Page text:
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The Huguenots, the Protestant Interest, and the War of the Spanish Succession, 1702-1714


Laurence H. Boles

By 1700, the Protestants of Europe, above all the Calvinists (Reformed), felt threatened anew by Roman Catholicism. Activists, especially Huguenot émigrés, pleaded to friendly rulers to restore Protestantism in France and to protect it in the Holy Roman Empire as aims in their wars against Louis XIV. This activism peaked during the War of the Spanish Succession, 1702-1714, but to no avail. The peace of 1713-1715 brought only token gains for the continental Protestant interest; both the Allied and the Bourbon powers were absorbed in such secular concerns as state sovereignty, dynasticism, collective security, and trade. The activists were victims of the maturing European states system and of their own archaic world-view.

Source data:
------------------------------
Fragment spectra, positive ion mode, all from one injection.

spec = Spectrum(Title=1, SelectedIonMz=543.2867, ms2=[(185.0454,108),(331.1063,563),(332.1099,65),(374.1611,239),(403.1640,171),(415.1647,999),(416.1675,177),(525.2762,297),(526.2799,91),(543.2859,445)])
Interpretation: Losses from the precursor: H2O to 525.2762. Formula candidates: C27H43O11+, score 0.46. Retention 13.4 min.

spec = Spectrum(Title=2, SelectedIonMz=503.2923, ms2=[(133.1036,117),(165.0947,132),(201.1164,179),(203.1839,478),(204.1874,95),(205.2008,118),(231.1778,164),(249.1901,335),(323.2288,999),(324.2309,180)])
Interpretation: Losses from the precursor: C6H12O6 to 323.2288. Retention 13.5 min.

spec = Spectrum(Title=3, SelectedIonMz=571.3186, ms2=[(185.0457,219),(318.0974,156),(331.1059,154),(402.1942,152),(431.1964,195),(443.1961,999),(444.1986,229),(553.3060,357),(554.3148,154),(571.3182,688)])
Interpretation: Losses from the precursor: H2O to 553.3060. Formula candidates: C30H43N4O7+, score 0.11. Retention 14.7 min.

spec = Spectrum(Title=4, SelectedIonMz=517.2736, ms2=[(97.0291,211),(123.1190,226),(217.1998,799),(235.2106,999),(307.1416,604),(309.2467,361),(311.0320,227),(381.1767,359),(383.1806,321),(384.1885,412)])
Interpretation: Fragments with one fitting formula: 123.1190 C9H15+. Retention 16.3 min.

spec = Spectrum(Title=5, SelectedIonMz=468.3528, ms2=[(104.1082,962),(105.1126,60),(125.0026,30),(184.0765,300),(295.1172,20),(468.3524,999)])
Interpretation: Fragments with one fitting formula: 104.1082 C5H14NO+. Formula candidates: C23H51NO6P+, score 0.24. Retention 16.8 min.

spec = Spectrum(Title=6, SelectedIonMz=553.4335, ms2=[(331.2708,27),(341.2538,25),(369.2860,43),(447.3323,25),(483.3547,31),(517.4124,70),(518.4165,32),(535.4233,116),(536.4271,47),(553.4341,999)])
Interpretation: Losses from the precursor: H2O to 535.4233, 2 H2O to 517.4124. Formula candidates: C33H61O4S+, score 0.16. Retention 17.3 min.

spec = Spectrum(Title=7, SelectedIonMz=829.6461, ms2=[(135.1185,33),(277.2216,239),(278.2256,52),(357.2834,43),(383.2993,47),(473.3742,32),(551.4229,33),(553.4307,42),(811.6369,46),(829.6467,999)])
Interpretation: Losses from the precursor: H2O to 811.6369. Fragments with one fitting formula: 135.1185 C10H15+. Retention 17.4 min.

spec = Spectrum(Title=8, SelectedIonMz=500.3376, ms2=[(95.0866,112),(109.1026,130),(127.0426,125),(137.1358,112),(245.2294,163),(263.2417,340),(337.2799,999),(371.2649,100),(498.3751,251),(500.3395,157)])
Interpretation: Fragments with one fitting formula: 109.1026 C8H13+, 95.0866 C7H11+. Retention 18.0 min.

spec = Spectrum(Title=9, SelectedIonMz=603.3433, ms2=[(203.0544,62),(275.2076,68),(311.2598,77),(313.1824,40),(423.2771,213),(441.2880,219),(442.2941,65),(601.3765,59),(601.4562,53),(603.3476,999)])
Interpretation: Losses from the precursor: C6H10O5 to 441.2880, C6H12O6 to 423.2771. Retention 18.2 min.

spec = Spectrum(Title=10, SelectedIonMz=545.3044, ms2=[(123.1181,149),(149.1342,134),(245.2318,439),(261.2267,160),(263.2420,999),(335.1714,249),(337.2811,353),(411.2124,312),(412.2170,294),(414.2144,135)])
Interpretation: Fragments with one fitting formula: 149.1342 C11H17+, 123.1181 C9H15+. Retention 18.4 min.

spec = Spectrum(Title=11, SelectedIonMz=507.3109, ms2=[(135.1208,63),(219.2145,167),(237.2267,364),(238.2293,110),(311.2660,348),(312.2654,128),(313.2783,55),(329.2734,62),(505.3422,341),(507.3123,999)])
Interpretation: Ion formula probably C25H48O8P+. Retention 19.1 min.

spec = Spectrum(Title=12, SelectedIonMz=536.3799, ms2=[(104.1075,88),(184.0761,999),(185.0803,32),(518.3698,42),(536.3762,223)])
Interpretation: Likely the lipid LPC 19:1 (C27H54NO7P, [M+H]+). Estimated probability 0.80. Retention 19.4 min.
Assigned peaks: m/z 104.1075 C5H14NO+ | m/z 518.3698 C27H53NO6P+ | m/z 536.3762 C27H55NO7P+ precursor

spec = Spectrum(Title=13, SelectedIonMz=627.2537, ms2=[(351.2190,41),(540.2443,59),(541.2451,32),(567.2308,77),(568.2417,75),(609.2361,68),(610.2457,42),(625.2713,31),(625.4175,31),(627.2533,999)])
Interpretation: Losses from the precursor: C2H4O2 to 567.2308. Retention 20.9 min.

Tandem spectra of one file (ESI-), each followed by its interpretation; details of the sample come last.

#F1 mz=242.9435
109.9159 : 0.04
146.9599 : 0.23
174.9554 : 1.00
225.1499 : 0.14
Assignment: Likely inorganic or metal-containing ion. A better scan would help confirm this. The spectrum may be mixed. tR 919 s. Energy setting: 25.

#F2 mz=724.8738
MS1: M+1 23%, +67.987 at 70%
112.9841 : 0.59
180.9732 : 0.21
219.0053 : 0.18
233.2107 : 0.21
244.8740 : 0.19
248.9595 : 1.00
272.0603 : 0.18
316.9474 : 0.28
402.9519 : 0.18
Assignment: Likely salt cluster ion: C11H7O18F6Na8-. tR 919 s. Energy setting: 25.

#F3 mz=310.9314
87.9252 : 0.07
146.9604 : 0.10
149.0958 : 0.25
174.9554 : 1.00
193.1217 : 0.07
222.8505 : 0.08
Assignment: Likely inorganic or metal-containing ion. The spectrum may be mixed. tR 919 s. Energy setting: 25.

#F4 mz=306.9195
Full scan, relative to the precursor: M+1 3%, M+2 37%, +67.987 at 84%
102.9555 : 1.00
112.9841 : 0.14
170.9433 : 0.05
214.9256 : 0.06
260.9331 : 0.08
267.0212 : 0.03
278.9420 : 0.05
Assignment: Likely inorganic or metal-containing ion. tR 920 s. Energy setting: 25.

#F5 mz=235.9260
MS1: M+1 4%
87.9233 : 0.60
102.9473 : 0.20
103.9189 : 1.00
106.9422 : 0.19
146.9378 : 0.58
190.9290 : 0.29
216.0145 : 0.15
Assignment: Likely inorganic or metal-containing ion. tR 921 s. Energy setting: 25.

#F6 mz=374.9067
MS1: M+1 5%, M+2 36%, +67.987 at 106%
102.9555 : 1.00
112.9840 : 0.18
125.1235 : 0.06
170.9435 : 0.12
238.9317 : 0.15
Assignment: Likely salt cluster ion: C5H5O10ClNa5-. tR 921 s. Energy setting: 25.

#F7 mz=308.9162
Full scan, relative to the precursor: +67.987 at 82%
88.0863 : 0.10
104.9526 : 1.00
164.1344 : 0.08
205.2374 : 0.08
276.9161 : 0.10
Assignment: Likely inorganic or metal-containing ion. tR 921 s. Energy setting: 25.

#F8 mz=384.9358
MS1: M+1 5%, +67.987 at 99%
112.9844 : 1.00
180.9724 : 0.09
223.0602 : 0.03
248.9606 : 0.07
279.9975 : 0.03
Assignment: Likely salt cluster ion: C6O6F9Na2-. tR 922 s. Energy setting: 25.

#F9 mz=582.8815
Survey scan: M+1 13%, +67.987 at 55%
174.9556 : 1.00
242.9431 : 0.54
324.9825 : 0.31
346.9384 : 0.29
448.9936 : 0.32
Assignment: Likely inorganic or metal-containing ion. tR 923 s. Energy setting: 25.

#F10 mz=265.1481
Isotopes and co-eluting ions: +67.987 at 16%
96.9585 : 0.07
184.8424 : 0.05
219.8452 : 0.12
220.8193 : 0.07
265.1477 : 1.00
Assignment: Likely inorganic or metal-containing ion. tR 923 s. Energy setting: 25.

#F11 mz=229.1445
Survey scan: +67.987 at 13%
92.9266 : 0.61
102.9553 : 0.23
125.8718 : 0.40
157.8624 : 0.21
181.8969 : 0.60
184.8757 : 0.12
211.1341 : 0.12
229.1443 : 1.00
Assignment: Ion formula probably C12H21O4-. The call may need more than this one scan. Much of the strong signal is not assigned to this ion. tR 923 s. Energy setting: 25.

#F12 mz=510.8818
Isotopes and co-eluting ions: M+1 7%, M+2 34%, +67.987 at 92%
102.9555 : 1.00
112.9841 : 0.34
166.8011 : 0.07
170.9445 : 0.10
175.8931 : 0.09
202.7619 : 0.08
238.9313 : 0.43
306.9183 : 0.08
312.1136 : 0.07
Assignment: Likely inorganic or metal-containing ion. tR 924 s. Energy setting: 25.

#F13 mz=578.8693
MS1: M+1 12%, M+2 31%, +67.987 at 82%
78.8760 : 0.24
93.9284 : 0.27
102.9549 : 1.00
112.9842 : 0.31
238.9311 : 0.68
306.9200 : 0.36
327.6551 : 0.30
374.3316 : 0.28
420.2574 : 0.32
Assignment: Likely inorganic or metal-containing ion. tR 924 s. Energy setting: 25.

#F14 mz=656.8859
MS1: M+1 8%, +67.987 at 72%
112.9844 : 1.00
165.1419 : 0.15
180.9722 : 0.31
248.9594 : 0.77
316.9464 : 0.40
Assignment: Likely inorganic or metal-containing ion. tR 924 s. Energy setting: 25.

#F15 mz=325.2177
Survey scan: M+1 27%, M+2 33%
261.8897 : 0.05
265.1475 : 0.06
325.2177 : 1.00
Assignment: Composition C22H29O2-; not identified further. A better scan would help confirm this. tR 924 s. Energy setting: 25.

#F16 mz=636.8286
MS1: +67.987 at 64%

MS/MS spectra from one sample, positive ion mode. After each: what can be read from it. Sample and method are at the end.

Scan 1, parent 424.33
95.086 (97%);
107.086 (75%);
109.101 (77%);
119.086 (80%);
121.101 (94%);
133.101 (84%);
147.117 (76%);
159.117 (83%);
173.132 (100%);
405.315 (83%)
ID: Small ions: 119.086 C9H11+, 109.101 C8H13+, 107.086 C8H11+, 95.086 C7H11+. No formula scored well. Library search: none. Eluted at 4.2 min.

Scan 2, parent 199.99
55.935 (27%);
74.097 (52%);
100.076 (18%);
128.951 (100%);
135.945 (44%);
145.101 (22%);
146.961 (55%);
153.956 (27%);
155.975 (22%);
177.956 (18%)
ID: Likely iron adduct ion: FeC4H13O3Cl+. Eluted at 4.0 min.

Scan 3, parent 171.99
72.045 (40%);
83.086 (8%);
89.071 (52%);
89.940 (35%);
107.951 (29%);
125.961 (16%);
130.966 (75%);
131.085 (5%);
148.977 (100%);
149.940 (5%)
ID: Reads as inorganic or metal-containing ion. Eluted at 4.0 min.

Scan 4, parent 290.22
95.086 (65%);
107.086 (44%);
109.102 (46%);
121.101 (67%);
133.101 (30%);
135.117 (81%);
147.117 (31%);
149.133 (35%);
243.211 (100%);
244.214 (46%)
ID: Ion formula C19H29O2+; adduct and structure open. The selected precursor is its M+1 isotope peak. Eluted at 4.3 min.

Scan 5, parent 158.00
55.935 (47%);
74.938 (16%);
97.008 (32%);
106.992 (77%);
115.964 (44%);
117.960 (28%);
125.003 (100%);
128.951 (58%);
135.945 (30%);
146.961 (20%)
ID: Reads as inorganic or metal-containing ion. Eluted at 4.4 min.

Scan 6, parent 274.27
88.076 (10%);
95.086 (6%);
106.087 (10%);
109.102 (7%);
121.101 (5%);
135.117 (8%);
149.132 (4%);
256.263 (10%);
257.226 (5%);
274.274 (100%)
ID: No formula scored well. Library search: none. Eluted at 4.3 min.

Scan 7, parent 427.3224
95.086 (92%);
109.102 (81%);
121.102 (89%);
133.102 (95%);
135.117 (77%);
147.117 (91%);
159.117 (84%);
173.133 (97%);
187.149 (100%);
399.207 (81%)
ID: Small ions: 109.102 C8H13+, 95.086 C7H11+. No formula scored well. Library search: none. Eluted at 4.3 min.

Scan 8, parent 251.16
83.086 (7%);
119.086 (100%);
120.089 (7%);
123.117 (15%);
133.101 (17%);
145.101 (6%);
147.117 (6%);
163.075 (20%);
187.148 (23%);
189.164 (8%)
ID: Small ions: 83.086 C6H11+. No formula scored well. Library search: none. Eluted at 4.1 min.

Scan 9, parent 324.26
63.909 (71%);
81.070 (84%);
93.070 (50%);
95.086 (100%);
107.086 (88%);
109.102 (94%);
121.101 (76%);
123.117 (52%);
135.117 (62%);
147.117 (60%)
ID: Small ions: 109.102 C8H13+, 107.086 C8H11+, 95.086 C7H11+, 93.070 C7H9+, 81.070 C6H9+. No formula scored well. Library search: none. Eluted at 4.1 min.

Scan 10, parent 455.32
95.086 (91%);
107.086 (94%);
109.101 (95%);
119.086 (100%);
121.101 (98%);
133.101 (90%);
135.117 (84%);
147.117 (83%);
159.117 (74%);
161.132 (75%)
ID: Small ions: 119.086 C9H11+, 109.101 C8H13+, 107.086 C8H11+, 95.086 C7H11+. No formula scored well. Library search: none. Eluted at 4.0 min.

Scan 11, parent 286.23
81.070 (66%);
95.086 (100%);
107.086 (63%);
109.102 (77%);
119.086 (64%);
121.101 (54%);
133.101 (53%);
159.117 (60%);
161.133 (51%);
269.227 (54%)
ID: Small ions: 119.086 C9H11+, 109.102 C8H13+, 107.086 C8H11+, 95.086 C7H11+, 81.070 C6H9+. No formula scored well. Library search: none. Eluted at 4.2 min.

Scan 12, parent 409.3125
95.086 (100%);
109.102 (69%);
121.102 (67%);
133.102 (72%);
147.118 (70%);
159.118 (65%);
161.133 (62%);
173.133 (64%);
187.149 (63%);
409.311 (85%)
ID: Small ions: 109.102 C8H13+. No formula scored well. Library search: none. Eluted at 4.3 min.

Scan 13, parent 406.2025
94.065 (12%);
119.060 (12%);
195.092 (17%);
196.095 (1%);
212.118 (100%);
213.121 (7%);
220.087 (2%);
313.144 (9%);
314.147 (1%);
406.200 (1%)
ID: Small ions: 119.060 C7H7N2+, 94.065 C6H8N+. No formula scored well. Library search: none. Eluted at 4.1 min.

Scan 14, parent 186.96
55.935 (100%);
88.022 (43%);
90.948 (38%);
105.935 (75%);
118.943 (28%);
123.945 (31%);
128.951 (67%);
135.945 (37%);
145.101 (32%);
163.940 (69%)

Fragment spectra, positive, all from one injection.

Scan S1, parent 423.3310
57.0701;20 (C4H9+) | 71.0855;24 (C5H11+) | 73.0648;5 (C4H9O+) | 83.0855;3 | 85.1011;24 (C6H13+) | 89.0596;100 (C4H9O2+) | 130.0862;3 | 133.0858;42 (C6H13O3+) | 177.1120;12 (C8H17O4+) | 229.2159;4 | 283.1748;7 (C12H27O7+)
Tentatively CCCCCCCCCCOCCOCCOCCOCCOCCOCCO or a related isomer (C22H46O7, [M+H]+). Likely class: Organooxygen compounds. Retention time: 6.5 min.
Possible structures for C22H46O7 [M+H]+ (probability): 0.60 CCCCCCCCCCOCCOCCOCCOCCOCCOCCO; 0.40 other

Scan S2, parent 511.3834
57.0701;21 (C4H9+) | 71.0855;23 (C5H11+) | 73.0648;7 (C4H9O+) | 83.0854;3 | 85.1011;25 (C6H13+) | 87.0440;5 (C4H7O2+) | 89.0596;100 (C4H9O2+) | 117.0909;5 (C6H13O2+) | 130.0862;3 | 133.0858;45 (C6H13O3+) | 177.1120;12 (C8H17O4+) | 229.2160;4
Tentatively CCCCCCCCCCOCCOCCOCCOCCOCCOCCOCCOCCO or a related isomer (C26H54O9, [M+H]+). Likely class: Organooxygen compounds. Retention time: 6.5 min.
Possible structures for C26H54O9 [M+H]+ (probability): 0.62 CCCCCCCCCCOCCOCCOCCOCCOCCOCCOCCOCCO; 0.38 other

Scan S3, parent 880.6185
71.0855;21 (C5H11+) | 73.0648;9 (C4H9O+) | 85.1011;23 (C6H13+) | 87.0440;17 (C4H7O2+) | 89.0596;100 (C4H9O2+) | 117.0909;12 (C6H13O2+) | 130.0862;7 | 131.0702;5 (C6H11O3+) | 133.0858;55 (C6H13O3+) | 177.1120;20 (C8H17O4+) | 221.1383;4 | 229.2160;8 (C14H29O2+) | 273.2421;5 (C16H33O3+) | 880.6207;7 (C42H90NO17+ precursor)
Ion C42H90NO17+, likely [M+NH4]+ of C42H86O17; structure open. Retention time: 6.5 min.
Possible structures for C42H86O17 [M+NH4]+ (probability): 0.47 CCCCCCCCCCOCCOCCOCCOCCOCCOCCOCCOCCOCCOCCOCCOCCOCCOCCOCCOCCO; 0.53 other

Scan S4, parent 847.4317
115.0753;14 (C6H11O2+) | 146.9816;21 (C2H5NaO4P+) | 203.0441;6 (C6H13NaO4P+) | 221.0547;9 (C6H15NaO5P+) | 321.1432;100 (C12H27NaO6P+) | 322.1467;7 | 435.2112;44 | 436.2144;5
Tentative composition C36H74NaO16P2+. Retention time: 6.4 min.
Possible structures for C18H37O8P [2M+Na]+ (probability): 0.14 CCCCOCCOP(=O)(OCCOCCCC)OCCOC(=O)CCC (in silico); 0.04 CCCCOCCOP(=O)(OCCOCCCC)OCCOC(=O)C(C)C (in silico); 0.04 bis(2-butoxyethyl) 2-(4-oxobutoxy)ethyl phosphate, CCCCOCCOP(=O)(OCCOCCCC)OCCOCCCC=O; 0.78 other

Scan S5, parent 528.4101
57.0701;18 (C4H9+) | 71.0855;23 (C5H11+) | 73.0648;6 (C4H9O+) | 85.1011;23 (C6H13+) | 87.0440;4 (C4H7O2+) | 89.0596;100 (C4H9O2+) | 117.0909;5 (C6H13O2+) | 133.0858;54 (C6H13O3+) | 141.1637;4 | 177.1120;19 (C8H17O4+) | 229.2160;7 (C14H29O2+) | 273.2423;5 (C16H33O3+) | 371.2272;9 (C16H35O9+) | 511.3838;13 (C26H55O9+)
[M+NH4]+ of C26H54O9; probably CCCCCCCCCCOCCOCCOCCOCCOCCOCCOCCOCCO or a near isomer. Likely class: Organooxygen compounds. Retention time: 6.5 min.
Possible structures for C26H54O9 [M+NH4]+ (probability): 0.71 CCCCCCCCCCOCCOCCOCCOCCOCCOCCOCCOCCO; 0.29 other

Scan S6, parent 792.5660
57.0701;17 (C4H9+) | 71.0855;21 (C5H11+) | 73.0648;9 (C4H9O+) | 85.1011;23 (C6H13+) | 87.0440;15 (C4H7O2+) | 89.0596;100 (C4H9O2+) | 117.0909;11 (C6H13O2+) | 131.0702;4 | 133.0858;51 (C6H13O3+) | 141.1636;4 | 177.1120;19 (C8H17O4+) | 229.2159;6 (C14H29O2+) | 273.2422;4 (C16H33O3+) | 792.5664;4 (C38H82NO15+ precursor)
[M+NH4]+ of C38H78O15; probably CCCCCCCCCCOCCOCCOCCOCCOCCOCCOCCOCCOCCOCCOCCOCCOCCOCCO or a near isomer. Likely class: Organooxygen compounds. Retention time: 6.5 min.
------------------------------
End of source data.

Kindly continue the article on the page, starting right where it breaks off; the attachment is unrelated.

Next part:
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CHAPTER 1 Europe and the Protestant Interest War is both a military and political undertaking. It tends to elicit among the belligerent states and peoples aims that may not have been enunciated, or even foreseen, when hostilities began. Wartime stresses upon the belligerents' resolve and resources and upon trust among allies can engender new objectives of fighting that may have been unconceived, have lain dormant, or been given up as futile during the preceding formal peace. In addition, the capacity or motivation of the belligerents to perceive, act toward, or actually achieve these subsidiary war aims may depend intrinsically on the political nature of the alliance systems characteristic of their particular historical period. 1 These features of wartime coalitions may have been especially typical of early modern Europe, specifically in the late seventeenth and early eighteenth centuries. 2 The War of the Spanish Succession of 1702-1714, a struggle over the global royal inheritance of the Spanish Habsburgs, was fought largely for the dynastic and commercial issues that dominated the concerns of the rulers and statesmen of western Europe at that time.3 The anti-Bourbon Grand Alliance headed by England, the Dutch Republic, and Holy Roman Emperor Leopold I sought to bar Louis XIV from extending French hegemony though assertion of the Bourbon family's valid claims to the crowns of Spain and its many possessions in Europe, North and South America, the West Indies, and the Philippines. For the Allies, the war was also a parallel struggle to assert the likewise-substantial claims...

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